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Published April 27th 2021
A village in the mystic forest
Paluma Village is an extraordinary place in the heart of the Wet Tropic Heritage Area and surrounded by National Parks.
The winding road to Paluma Village is very scenic, with ferns, trees and cliffs. Little Crystal Creek is a beautiful swimming spot below a heritage-listed arch bridge It is the only arch road bridge that remains in service in Queensland. Crystal clear water flows down the creek filling the deep pools of Little Crystal Creek, making it an excellent natural swimming hole.
Crystal Creek and in the background the stone-faced arch bridge in the Mount Spec Ranges built in 1933
The Mount Spec Road and Little Crystal Creek Bridge is a heritage-listed road with a stone-faced arch bridge in the Mount Spec Ranges built in 1933.
Set in the rainforest, Paluma Village has a cooler temperature in summer. It's nice and cosy to stay inside the house in front of the fireplace in wintery or rainy days. The elevation of Paluma Village is 2925 feet or 891 metres above sea level.
Paluma Village is surrounded by beautiful National Parks. Photo by Author.
I spent a couple of days in Paluma Village. I stayed with my family in Mt Spec Cottage, a charming cosy cottage dated back to the 1930s. The cottage may have been originally built in Charters Towers or Ravenswood and transported to Paluma in the 1950s.
The cottage has an awesome verandah, where I have been enjoying watching many different birds. On a rainy afternoon, I spent some time inside the cottage reading and it was very relaxing.
The Paluma Range was a "boundary between country occupied by several Aboriginal linguistic groups. The two groups most often in the forests were the Gugu Badhun, of the Burkedin River catchment to the west, and the Nawai from north towards the Herbert River Valley. The Nawagy name for the Paluma Range is Nunan Gumburu, meaning Misty Mountain.
The range was most likely named Paluma in the 1880s by the captain of the colonial government survey ship, HMQS Paluma. Paluma was a converted gunboat, purchased by Queensland with her sister ship Gayundah to meet a perceived Russian threat to the colony. Paluma and Gayundah are also Aboriginal words, said to mean thunder and lightning. - from the sign.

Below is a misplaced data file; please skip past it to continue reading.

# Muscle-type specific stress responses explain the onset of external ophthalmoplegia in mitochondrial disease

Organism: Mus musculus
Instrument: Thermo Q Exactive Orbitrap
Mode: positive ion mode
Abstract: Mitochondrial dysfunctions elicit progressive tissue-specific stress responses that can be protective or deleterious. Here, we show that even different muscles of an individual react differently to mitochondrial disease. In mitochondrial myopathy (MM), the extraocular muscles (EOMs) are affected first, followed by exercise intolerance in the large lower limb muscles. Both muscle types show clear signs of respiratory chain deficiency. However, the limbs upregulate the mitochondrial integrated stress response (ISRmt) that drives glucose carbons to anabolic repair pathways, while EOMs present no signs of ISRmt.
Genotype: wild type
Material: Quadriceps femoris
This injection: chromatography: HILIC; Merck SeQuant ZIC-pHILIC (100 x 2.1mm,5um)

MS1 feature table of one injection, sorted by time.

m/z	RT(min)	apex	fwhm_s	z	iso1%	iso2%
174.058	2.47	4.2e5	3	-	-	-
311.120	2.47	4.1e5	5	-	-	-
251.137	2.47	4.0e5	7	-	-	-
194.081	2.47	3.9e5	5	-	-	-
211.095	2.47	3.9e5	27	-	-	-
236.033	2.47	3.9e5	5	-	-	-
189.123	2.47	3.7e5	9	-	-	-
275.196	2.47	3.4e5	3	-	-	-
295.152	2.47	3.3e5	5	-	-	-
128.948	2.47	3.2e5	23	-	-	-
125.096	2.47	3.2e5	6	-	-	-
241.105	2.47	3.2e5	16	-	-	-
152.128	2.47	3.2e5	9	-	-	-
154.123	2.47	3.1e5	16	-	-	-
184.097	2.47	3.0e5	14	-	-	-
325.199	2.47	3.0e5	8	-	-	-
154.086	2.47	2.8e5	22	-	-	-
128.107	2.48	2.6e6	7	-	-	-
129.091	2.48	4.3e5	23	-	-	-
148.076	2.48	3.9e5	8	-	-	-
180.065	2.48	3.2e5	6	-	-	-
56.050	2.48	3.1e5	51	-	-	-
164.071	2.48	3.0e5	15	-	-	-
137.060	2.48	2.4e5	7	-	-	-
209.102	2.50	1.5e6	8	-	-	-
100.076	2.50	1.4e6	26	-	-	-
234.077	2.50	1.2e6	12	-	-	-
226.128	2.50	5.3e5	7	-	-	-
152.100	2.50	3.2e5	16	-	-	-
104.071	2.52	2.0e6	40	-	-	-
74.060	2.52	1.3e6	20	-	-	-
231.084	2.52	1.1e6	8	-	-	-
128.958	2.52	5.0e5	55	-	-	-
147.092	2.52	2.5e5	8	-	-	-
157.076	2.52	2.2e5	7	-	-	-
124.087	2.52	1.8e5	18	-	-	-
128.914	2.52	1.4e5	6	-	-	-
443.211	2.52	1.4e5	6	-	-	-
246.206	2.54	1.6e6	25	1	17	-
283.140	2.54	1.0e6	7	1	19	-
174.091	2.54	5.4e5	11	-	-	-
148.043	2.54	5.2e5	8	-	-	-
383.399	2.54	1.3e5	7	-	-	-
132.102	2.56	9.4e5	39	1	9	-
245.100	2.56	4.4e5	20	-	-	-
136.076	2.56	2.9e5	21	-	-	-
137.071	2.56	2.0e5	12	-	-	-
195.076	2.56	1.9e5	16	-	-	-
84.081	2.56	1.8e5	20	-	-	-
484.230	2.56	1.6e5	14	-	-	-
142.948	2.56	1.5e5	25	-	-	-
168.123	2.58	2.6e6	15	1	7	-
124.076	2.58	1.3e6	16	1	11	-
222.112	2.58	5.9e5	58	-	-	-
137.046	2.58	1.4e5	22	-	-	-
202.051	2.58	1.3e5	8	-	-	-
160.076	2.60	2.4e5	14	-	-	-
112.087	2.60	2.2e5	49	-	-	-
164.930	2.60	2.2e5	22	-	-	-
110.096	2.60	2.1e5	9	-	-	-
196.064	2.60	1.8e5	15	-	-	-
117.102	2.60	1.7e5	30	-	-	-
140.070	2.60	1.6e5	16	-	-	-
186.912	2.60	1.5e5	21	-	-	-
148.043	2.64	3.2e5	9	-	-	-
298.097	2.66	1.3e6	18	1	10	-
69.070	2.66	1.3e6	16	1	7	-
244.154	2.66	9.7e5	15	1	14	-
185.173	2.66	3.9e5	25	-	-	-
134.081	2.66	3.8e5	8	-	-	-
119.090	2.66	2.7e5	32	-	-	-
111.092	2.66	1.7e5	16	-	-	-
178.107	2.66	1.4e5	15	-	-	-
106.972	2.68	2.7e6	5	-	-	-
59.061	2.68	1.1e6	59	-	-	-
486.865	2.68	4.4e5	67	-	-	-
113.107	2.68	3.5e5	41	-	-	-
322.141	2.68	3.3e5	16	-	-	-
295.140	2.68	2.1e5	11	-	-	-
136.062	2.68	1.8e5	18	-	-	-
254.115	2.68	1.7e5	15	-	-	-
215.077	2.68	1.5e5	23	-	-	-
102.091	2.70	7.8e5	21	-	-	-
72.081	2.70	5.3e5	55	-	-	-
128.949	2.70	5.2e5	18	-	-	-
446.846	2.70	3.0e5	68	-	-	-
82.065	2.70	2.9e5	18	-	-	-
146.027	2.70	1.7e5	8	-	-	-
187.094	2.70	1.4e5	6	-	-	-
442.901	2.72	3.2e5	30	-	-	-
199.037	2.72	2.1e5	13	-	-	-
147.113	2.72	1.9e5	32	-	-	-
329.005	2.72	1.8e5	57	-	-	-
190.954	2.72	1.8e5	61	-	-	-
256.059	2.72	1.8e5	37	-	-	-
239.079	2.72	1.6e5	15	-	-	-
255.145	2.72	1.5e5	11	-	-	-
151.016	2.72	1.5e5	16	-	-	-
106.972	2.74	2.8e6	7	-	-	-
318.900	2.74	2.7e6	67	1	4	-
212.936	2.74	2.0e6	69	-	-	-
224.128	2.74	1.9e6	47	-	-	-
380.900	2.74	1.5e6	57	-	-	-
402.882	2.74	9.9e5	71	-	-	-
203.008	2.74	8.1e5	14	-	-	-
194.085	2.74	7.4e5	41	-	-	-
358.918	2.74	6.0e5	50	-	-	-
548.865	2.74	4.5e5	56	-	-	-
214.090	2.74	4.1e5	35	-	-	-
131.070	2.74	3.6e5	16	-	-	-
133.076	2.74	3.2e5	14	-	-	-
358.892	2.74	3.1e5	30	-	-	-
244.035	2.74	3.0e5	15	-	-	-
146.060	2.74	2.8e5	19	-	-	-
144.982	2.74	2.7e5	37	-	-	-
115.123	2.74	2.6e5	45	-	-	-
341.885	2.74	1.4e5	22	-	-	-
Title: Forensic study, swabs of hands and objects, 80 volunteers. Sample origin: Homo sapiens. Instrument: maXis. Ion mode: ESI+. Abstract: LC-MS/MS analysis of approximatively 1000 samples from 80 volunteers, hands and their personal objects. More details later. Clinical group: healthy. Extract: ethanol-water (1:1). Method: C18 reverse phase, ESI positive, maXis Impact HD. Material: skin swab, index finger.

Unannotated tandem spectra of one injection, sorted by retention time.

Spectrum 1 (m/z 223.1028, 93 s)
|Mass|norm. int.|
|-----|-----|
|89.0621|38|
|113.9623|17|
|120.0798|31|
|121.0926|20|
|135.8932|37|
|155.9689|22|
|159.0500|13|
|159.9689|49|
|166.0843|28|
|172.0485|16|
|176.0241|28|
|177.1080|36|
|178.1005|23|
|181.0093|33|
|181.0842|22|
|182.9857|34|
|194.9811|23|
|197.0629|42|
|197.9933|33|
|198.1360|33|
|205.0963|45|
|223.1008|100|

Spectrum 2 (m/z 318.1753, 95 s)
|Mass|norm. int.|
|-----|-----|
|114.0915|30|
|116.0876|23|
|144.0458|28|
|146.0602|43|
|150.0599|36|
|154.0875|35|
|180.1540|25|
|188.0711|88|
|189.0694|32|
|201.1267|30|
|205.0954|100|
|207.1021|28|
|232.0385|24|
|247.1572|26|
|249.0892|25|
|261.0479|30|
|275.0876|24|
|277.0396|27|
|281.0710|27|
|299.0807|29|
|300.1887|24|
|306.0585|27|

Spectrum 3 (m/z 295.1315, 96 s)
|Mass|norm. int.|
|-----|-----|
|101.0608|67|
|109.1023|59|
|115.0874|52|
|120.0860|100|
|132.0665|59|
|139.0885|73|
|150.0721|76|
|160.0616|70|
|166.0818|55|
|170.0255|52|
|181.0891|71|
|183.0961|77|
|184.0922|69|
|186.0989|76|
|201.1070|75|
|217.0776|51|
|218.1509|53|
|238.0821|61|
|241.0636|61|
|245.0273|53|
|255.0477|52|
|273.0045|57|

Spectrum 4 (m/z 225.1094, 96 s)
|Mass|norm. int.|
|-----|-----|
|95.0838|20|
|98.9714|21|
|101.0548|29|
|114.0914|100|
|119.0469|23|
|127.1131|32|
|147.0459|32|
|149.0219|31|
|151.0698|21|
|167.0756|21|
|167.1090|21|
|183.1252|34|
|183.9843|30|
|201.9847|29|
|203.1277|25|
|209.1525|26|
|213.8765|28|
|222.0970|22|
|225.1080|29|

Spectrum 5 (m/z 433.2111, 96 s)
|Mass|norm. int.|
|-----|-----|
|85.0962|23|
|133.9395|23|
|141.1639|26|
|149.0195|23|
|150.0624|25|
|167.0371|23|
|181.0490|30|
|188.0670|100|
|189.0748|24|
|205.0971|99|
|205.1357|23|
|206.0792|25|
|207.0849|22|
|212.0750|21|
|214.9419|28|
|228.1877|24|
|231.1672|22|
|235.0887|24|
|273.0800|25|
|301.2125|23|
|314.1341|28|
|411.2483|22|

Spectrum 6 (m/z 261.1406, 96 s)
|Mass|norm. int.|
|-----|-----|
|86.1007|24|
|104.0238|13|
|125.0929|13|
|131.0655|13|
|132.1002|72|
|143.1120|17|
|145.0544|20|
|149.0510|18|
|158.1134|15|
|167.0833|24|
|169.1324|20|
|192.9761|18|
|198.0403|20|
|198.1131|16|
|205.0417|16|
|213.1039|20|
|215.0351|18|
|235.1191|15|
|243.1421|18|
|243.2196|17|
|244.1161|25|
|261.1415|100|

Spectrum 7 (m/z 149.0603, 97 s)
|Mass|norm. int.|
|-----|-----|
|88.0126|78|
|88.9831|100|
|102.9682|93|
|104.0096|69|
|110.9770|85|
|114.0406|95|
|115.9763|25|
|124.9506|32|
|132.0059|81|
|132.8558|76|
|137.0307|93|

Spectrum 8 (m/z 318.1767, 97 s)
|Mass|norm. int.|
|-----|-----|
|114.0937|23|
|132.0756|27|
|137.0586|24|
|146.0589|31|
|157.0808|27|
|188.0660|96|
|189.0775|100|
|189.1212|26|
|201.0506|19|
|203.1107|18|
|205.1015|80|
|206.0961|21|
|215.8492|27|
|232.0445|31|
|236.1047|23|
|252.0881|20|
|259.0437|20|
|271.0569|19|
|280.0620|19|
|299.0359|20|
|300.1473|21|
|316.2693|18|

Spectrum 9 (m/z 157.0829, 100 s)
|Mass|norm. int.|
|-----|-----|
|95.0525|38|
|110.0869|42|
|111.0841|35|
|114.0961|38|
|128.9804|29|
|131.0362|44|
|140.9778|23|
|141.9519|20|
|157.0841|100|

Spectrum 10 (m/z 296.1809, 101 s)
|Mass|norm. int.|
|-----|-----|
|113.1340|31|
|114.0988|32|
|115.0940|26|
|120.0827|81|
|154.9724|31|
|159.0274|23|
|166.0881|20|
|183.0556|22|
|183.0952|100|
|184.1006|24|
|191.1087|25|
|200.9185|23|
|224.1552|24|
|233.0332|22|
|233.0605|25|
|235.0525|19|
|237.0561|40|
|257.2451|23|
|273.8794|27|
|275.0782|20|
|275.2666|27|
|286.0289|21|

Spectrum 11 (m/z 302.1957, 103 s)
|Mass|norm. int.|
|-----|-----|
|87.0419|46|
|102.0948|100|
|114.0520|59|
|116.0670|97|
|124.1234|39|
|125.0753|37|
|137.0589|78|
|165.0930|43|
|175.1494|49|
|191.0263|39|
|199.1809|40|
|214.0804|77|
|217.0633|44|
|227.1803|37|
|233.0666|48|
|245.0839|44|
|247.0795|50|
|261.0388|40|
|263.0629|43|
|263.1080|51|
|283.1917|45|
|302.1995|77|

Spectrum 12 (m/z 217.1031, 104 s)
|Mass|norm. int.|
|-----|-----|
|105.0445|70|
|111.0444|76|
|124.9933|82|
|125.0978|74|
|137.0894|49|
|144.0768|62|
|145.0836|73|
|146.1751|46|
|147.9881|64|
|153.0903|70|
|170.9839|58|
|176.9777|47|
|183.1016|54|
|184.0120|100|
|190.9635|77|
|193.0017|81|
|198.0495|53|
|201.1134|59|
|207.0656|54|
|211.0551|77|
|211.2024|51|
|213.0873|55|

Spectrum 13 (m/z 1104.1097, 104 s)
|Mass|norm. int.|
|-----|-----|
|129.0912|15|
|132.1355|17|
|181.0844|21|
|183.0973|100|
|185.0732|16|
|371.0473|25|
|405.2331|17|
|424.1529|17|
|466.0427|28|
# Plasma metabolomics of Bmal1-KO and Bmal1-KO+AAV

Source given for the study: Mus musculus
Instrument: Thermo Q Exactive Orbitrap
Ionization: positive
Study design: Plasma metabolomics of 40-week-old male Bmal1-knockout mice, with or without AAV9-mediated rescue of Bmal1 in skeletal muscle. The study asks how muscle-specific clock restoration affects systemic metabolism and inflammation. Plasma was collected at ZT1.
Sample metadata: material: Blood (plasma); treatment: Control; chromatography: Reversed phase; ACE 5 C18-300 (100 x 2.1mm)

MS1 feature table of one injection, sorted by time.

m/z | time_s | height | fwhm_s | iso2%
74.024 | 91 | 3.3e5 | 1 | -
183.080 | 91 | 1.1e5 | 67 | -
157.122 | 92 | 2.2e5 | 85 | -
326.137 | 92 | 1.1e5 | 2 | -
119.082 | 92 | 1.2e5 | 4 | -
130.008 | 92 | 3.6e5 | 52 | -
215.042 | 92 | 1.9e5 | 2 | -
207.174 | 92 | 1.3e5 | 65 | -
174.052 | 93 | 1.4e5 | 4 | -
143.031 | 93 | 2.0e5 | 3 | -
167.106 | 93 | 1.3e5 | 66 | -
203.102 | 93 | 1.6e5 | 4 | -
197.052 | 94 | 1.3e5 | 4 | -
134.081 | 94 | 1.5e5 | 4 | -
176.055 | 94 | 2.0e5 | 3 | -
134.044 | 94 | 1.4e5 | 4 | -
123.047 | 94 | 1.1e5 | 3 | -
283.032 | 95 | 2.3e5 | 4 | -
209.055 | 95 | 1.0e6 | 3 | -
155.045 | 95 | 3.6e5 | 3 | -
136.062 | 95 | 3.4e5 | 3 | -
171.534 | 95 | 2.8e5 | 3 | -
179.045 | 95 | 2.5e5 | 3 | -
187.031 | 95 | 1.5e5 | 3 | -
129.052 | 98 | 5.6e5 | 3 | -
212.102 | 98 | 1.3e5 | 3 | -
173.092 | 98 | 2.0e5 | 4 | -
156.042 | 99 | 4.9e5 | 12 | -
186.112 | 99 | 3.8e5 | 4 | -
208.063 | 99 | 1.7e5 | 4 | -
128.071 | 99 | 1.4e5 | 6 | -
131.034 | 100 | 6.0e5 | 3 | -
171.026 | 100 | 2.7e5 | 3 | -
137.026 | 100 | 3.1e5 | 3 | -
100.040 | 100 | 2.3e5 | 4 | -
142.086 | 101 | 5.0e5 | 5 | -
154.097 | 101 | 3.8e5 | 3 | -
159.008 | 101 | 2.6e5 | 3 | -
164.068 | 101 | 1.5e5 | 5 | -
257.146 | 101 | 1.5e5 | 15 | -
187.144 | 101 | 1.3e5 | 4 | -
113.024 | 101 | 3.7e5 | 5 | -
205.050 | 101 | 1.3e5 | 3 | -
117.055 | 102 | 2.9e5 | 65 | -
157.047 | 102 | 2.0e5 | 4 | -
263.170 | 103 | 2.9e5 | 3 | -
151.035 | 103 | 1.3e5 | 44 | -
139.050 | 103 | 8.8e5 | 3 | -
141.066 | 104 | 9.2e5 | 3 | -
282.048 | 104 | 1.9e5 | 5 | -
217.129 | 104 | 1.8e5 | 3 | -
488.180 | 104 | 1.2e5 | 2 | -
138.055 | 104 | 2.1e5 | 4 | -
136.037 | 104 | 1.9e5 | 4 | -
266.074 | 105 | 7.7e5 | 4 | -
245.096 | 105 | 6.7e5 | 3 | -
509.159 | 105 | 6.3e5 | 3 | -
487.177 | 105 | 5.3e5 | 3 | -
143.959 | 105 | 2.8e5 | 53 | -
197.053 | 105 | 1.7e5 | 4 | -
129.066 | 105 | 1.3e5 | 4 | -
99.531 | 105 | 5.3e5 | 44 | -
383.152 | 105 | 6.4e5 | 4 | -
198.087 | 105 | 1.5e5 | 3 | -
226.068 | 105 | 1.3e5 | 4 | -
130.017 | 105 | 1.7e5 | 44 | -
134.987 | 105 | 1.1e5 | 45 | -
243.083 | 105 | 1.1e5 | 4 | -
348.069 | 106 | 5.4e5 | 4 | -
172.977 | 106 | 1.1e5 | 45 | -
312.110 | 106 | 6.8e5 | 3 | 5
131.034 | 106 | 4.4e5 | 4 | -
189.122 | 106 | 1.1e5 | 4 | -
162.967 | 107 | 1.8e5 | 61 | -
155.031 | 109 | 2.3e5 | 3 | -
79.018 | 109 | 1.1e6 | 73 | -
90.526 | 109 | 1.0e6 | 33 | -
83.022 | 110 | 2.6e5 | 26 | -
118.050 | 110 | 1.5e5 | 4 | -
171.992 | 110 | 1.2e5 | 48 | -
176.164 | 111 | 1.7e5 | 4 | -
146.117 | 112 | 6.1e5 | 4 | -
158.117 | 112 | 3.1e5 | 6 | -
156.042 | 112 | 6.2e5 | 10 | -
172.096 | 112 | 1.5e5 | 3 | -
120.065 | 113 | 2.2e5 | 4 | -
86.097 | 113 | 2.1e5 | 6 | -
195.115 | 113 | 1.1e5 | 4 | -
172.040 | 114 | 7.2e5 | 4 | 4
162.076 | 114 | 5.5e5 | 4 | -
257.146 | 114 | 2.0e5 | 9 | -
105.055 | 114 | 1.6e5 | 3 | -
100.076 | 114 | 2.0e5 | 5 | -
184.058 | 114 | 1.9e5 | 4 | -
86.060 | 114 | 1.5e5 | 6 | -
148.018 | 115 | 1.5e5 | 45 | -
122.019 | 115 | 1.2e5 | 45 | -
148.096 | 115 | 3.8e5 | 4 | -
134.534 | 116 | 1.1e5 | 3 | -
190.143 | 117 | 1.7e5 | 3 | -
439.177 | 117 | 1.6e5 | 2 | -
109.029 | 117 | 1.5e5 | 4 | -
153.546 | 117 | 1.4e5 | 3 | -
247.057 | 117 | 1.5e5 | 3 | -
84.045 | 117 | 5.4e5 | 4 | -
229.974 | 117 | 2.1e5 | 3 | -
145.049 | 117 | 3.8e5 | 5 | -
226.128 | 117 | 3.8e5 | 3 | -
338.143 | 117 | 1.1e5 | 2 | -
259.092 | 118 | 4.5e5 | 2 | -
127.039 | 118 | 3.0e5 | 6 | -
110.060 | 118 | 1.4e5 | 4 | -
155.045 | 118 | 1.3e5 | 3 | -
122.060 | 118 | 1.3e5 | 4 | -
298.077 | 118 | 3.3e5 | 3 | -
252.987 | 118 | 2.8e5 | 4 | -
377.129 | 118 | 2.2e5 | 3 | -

Where the village of Paluma now stands was named Cloudy Clearing by tin miners who were the first Europeans to live in the rainforest. Walking upstream along tributaries of the mighty Burkedin River, these men used simple gold-mining technology like panning dishes to wash the sand of the creek beds for gold, silver and then tin. Grave sized test holes and stone pitched channels called tin races are relics of work undertaken perhaps 125 years ago. The tin races were constructed along permanent water courses, to collect and transport water to drier areas where soil was piled ready for washing. - from the sign.
Gentleman walking his dogs in Paluma Village. Photo by Author. Photo by Author.
Following the construction of the road, the township was gazetted in 1934 with blocks of land in the first subdivision eagerly taken up. The holiday village was just taking shape when World War II broke out. Civilian rest and recreation had to wait until the military left town, as did the declaration of the Mt Spec National Park.- from the sign.
Lovely garden in front of a house. Photo by Author.
Paluma has proud links with the military, from arrival of radar operator from the US Army in 1942 to the Freedom of the City given to the crew of today's HMAS Paluma in 1987/89.
The LW/AW (lightweight air warning) man portable radar unit had its field trials in the forests around Paluma.
The Forests were used for "the first jungle training in the world', with anti-aircraft guns disassembled and the pieces lowered down cliffs in practice for the jungles of New Guinea.
The Royal Australian Air Force took over most of the township during World War II. Radar stations were located in concrete igloos at the eastern end of the village, and a convalescent depot took over the other end, using private houses as wards for the duration of the war. - from the sign.
At war's end, local entrepreneurs fostered rest and recreation opportunities. The Cavill family ran the guesthouse and the Dixon family ran the Mt Spec Tourist Bus Service. In 1952, the national park was declared, providing recognition for the scenic and scientific values of the rainforest.
In 1988, the Wet Tropics World Heritage Area was proclaimed, sparking another boom in tourism and scientific research. Paluma's reputation among birdwatchers is justly deserved, fuelled by the many scientific documentaries made here. International enthusiasts have even complained that there are too many species to identify in just one day!
Paluma today is unspoilt, remaining a beautiful place for educational or scientific research, recreation, artistic endeavours or just quiet reflection. - from the sign.
The beautiful artistic buttresses of a tree in the forest. Photo by Author.
Gumburu means 'misty place' in the language of the local Nywaigi people. Paluma is a mountain-top village nestled in the heart of World-Heritage listed rainforest, at an altitude of 1000m. Access to Paluma is via the Bruce Highway, heading north from the city of Townsville.
The Paluma turn-off is approximately 67 kilometres north of Townsville. The Paluma village is located approximately 18 kilometres from the highway turn-off, via a mountainous range.
Unfurling fern in the morning mist of Paluma Village. Photo by Author.